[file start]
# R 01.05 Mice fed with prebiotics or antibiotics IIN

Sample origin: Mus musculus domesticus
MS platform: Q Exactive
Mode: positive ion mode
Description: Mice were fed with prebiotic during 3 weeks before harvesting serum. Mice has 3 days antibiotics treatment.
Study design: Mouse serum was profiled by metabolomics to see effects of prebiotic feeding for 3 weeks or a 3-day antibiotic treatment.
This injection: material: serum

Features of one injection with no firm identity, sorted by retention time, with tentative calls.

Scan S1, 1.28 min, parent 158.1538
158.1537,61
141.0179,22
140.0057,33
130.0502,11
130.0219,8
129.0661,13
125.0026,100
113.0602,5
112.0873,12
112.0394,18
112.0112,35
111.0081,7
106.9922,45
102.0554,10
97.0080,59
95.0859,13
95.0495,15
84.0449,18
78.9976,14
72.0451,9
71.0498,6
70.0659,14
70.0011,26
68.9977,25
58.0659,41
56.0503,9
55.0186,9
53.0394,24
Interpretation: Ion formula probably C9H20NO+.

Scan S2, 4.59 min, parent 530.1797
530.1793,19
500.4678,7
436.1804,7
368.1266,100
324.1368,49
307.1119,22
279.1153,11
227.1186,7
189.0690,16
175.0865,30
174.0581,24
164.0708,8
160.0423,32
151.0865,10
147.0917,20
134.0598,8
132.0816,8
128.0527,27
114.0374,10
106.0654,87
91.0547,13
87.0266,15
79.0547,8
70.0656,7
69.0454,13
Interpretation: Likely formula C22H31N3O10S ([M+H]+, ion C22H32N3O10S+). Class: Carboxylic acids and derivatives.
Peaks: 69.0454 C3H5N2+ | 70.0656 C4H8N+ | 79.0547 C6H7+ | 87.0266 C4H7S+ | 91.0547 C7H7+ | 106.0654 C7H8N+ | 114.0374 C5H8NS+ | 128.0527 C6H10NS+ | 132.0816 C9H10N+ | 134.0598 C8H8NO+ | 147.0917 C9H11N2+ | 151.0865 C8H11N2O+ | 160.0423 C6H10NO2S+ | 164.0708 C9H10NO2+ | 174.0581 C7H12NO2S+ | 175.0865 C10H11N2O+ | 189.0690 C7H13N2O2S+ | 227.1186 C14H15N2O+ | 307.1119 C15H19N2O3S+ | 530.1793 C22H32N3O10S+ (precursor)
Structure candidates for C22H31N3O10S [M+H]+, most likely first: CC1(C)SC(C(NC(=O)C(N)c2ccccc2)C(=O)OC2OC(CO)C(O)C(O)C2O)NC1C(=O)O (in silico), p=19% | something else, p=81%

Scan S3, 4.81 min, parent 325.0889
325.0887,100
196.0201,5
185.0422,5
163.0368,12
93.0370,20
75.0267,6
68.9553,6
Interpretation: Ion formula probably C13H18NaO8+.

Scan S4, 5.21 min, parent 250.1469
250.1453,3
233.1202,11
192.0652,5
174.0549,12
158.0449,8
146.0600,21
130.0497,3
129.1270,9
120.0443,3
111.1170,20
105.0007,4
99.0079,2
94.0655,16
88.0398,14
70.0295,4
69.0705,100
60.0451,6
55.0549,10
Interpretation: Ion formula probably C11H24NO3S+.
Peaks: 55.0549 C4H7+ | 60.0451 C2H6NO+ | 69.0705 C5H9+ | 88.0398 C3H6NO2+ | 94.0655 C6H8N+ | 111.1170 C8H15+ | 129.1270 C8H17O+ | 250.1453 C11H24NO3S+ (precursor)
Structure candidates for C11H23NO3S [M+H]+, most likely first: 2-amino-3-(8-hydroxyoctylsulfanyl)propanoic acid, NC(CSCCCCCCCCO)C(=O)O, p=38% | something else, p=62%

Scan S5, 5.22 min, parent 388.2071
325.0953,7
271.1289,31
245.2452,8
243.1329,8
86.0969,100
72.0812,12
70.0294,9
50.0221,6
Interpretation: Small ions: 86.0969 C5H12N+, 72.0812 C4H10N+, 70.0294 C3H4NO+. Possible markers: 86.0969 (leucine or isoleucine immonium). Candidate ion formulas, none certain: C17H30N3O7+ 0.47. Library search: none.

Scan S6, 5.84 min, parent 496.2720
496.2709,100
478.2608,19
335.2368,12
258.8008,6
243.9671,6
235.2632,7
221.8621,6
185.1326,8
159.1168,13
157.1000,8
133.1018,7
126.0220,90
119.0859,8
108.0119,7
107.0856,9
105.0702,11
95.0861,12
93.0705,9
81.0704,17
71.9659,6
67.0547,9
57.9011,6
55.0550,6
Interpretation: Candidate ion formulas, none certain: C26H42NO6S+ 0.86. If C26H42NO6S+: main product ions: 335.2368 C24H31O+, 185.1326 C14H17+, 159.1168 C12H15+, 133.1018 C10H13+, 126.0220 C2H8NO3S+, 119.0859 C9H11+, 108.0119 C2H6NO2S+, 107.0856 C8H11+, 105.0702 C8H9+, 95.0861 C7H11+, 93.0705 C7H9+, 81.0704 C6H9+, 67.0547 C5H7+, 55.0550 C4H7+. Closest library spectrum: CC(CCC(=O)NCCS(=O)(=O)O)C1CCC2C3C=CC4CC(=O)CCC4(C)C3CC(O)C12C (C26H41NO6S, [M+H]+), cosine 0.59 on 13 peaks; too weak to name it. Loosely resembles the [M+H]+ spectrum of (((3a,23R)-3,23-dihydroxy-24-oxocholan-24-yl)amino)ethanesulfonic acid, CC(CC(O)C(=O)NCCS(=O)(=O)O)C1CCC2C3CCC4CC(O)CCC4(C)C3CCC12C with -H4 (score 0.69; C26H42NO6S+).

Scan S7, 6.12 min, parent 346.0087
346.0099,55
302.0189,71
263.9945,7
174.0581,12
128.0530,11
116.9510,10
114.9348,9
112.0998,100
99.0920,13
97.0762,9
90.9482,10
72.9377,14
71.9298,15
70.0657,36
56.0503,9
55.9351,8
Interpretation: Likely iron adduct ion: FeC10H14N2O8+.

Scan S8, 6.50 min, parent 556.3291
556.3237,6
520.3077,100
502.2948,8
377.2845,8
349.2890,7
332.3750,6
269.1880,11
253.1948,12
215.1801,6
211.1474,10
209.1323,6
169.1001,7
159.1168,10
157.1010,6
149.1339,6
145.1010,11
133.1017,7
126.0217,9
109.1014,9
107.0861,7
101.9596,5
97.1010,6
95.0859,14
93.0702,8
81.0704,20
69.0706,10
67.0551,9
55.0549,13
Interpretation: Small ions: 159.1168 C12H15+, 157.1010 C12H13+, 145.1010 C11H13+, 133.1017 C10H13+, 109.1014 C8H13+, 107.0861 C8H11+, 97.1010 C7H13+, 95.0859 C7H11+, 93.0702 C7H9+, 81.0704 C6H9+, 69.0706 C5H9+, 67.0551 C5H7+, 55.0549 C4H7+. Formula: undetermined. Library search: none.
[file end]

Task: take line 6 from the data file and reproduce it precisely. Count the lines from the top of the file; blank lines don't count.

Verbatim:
Study design: Mouse serum was profiled by metabolomics to see effects of prebiotic feeding for 3 weeks or a 3-day antibiotic treatment.